RACINE COUNTY — As both sides accuse the other of playing political games, Congress remains deadlocked over funding to combat the Zika virus.

Democrats this week blocked a bill providing $1.1 billion to fight Zika, the mosquito-borne virus that can cause fetal death and severe brain defects in children of infected pregnant women.

Democrats objected to “poison” provisions in the bill, including measures they argue are aimed at denying money for Planned Parenthood clinics in Puerto Rico and easing clean water laws.

But their opposition brought a strong rebuke from House Speaker Paul Ryan, R-Wis. In an an interview Wednesday with The Journal Times, Ryan accused Democrats of “making up excuses to justify voting against it,” saying Planned Parenthood is never mentioned and the bill funds Zika at the level requested.

“The offsets to pay for it were very vanilla, meaning they weren’t partisan in any way,” Ryan said. “And it was part of a bill to fund military construction and veterans’ health care. So there was nothing in here that was a poison pill or partisan to say the least.

“What really surprises us so much is they’re being so political about it,” said Ryan, who represents Racine County in Congress.

Ryan said he doesn’t know what the future of the bill holds, with the Senate soon heading to recess and the number of Zika cases climbing. More than 800 Zika cases, including almost 300 pregnant women at risk of delivering children with severe deformities, have been reported in the continental United States.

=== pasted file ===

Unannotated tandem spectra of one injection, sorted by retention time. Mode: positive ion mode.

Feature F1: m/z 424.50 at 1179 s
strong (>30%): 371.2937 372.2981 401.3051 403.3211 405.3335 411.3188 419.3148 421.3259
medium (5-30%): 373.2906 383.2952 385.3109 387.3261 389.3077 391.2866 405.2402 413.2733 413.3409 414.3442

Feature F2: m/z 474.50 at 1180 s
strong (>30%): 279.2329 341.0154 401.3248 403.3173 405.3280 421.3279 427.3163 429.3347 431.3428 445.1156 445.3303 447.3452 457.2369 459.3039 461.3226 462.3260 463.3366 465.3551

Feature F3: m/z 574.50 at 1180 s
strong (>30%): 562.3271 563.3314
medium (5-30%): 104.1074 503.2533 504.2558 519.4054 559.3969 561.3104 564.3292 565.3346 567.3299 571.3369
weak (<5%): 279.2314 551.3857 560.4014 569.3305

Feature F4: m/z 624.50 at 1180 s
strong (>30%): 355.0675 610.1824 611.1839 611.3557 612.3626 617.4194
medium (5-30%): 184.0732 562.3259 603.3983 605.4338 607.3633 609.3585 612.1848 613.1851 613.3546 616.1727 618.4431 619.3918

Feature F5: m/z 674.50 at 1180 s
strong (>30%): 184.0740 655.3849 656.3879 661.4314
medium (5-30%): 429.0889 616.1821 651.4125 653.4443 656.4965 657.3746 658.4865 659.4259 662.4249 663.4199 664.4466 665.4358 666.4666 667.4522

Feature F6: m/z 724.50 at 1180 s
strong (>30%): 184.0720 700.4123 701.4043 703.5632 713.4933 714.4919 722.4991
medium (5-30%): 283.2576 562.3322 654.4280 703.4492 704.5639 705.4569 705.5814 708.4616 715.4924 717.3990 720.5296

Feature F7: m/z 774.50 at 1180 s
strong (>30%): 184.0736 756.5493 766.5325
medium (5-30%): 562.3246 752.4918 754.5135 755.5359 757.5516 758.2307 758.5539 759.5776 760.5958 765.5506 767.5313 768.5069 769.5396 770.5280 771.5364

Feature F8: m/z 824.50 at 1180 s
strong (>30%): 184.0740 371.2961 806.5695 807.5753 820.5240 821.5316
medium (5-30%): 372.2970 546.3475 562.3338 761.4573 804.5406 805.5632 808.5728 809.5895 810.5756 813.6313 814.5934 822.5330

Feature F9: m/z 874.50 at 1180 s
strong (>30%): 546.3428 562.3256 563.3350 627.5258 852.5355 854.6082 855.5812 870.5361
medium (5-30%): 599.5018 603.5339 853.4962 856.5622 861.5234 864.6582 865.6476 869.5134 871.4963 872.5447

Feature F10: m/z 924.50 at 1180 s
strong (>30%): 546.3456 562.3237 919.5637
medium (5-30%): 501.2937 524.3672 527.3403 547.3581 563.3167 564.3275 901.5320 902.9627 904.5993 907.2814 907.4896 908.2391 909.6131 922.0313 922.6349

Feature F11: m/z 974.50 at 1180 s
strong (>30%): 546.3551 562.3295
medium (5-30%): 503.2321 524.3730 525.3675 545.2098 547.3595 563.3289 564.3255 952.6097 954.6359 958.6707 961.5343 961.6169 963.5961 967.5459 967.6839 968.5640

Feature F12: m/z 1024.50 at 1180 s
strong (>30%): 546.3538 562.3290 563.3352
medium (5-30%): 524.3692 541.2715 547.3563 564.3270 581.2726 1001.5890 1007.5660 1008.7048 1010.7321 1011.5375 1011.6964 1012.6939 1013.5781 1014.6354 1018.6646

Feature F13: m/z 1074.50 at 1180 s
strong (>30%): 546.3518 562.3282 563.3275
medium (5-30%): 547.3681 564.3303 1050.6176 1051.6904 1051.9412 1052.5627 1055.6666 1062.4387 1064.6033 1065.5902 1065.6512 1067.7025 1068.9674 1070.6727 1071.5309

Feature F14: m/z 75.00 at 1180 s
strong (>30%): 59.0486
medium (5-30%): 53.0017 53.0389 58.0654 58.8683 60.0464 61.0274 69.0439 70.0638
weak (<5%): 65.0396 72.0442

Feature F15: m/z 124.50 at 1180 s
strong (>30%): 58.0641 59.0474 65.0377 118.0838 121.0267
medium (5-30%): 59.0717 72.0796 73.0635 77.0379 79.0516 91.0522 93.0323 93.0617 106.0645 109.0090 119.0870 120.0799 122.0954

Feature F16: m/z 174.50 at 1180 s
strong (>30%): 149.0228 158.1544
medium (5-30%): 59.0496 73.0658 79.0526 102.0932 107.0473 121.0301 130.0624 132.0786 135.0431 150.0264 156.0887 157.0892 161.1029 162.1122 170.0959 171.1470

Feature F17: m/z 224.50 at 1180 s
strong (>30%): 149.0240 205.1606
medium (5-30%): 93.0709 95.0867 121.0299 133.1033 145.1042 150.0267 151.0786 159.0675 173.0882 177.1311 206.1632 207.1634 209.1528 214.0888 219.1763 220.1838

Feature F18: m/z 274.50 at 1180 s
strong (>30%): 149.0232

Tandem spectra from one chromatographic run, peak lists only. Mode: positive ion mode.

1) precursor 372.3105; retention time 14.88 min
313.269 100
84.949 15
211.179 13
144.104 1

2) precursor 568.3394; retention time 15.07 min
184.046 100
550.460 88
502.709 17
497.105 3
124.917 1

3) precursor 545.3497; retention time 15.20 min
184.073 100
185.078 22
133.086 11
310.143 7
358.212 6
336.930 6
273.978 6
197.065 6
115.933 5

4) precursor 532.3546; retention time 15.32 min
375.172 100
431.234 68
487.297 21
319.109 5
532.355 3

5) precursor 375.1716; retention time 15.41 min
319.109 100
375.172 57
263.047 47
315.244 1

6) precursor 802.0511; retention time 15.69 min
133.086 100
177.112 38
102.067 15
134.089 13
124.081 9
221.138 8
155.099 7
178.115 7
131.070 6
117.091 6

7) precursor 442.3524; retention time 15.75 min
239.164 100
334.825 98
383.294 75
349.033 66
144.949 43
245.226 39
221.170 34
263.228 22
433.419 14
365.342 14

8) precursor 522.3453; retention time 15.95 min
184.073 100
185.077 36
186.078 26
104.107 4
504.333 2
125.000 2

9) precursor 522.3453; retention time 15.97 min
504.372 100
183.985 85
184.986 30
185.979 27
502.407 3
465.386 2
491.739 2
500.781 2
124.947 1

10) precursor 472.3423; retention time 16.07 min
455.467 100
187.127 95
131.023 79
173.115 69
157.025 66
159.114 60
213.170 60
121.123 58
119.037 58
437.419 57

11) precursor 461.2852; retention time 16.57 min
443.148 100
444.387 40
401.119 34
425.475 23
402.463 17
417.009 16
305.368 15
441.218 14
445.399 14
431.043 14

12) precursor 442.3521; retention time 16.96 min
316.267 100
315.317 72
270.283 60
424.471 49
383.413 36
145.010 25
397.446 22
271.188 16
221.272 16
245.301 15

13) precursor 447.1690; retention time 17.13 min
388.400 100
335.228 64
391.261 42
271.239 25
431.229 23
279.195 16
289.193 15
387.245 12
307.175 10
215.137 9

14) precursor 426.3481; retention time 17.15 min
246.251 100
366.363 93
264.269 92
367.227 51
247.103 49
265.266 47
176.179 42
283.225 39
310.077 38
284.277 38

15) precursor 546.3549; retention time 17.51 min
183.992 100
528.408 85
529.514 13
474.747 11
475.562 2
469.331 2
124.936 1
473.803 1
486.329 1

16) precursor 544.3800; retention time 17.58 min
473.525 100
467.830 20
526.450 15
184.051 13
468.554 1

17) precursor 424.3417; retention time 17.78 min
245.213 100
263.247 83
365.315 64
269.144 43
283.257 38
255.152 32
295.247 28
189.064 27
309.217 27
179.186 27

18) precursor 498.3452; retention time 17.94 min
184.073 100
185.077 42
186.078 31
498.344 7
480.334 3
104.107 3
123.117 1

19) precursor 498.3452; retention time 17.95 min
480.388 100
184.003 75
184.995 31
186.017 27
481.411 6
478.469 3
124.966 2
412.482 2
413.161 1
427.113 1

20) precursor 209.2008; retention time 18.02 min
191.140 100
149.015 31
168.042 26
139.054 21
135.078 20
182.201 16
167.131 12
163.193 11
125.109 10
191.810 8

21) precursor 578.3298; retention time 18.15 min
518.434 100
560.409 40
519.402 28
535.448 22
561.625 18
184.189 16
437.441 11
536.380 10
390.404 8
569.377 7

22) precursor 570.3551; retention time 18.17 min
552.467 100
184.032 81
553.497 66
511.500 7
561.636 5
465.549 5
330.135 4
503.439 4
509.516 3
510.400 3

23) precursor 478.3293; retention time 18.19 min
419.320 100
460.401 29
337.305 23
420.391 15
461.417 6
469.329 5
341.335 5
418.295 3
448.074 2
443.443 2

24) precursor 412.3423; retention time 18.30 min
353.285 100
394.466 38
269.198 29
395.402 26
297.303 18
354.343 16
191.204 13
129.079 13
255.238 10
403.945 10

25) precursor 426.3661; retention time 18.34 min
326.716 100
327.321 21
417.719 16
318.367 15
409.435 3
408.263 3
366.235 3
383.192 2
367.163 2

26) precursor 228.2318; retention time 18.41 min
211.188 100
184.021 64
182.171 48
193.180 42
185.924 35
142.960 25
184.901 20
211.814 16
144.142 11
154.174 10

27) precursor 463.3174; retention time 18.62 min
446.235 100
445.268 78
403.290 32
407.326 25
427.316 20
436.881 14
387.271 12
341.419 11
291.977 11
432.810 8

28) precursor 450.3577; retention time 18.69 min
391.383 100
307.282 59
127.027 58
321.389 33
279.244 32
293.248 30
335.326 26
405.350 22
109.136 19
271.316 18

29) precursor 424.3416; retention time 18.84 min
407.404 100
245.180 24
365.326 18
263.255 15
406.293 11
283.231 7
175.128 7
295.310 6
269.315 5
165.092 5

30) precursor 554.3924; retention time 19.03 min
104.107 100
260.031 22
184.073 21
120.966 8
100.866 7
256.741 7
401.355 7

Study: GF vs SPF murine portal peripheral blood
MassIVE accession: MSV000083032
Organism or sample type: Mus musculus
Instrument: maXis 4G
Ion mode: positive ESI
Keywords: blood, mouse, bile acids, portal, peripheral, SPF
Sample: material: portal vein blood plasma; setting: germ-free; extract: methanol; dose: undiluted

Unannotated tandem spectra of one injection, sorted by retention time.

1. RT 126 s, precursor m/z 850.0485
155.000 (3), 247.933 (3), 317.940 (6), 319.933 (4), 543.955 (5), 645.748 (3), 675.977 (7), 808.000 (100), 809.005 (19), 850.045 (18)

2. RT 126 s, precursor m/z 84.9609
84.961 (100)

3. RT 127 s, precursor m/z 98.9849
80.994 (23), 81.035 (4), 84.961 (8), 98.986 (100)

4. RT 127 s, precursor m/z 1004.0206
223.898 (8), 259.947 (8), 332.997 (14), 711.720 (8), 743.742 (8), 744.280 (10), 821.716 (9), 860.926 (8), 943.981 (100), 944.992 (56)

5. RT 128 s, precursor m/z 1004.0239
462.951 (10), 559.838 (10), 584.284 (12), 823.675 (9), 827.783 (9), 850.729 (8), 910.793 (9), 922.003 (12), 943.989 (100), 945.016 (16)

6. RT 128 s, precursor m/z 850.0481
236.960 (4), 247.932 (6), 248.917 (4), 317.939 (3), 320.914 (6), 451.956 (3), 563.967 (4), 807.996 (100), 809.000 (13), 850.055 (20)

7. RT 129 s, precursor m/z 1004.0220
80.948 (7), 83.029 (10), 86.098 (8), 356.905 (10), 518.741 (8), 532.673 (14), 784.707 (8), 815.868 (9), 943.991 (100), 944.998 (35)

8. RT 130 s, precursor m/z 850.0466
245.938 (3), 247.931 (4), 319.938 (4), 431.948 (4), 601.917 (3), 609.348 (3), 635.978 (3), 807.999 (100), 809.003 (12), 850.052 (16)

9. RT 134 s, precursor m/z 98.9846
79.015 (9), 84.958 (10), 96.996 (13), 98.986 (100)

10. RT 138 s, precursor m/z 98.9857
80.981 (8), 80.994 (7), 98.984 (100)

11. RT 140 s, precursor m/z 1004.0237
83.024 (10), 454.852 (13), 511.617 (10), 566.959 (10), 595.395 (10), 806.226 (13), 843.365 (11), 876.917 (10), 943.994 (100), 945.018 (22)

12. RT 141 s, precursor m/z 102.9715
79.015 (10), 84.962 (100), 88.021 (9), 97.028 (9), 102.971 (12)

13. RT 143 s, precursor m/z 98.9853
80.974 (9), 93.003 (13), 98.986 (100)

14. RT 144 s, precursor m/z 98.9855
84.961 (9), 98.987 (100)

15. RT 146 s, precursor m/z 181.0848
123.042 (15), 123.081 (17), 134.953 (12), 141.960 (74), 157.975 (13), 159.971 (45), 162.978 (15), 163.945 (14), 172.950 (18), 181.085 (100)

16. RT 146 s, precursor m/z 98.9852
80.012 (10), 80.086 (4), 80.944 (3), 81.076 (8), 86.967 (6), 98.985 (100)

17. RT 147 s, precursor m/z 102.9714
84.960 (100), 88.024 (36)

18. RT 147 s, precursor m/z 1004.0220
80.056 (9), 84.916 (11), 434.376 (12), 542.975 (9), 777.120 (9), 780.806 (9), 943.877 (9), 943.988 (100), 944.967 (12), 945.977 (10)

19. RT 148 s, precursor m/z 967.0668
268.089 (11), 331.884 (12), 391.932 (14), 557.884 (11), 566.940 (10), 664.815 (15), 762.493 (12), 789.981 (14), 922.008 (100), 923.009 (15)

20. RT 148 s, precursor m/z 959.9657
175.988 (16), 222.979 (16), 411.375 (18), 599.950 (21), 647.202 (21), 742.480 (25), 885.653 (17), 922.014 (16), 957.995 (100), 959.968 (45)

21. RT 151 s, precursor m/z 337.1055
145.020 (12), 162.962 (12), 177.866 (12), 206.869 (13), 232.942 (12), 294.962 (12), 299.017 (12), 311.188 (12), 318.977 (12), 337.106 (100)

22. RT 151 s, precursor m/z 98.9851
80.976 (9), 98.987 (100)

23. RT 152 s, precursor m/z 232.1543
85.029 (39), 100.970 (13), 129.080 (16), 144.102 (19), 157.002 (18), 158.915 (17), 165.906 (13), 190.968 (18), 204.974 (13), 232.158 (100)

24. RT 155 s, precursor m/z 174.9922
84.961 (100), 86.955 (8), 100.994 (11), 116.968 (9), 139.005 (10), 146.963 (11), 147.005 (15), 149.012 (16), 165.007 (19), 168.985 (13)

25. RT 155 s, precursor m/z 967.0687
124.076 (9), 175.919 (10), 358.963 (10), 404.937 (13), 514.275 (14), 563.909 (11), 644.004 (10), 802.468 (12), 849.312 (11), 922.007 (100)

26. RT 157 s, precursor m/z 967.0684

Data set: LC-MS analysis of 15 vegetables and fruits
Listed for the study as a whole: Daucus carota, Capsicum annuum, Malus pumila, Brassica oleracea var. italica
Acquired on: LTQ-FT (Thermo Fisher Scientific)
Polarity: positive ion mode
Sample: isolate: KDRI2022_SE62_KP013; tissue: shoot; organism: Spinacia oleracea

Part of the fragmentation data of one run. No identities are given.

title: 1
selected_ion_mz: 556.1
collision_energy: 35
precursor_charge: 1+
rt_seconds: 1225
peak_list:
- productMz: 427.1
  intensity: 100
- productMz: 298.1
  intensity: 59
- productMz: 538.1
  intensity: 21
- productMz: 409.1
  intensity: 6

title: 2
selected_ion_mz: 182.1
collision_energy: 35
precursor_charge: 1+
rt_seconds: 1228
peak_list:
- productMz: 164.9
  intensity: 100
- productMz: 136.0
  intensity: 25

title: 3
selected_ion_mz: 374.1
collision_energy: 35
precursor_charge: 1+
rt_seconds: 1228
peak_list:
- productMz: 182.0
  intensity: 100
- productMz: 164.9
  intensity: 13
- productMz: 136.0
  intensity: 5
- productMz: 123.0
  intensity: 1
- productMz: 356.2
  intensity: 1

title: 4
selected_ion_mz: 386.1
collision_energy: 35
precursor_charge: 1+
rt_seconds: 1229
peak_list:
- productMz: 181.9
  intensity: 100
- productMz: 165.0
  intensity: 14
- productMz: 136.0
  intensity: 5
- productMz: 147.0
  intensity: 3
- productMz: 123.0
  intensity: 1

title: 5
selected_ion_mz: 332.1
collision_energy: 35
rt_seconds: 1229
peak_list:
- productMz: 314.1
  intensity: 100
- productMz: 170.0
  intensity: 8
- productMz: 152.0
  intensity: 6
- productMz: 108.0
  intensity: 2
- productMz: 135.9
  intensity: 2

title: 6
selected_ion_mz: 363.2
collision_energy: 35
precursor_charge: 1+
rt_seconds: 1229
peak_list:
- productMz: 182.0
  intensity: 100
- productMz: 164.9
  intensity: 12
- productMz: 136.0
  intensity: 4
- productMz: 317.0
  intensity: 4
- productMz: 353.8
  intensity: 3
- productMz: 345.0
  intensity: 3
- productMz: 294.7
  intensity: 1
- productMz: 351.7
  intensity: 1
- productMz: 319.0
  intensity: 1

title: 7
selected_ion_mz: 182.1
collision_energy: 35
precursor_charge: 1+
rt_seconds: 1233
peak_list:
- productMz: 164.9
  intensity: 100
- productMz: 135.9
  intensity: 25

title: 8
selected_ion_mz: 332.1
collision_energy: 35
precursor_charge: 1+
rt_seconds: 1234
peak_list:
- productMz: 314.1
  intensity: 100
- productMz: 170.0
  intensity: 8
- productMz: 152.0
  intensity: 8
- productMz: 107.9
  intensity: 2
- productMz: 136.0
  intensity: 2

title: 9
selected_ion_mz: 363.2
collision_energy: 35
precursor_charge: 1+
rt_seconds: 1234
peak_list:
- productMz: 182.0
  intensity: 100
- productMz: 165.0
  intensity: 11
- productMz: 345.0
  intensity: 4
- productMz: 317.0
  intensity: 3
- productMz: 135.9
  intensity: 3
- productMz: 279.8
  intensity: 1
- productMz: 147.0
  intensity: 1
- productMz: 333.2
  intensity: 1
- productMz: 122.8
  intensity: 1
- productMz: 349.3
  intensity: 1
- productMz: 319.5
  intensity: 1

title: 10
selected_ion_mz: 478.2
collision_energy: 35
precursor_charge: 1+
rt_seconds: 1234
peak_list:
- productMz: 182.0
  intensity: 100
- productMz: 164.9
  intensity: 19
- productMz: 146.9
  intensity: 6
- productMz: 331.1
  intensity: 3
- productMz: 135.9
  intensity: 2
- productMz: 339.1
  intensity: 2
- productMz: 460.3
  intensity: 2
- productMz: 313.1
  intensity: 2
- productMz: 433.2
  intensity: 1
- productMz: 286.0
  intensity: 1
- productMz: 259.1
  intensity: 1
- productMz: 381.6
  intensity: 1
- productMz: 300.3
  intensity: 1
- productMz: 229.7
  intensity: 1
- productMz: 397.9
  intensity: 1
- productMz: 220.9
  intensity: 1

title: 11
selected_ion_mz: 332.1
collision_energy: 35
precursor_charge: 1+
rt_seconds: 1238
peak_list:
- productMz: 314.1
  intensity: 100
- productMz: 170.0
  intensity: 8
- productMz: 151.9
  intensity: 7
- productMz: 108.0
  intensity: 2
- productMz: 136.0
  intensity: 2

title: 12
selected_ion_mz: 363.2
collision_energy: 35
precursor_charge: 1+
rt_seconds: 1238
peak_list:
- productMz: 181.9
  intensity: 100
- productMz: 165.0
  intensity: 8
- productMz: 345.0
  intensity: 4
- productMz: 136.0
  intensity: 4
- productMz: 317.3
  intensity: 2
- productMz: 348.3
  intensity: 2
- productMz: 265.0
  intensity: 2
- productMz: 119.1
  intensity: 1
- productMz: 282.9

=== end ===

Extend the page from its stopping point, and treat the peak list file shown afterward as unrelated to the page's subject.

Democrats blocked the GOP-drafted measure by a 52-48 vote — short of the 60 votes needed to advance it.

Baldwin responds

U.S. Sen. Tammy Baldwin, a Wisconsin Democrat who voted against cloture, said “Americans are desperate for Washington respond to this public health emergency, yet Congressional Republicans insist on playing politics.”

“The bill passed by House Republicans shortchanges our response, blocks funding for women’s reproductive health services, and includes political, poison pill riders,” Baldwin said in a statement to The Journal Times. “Now the House has left town and they have turned their back on this public health crisis. We need a bipartisan solution in the Senate that approves emergency funding to detect, prevent and respond to this serious and dangerous threat.”

The Associated Press contributed to this report.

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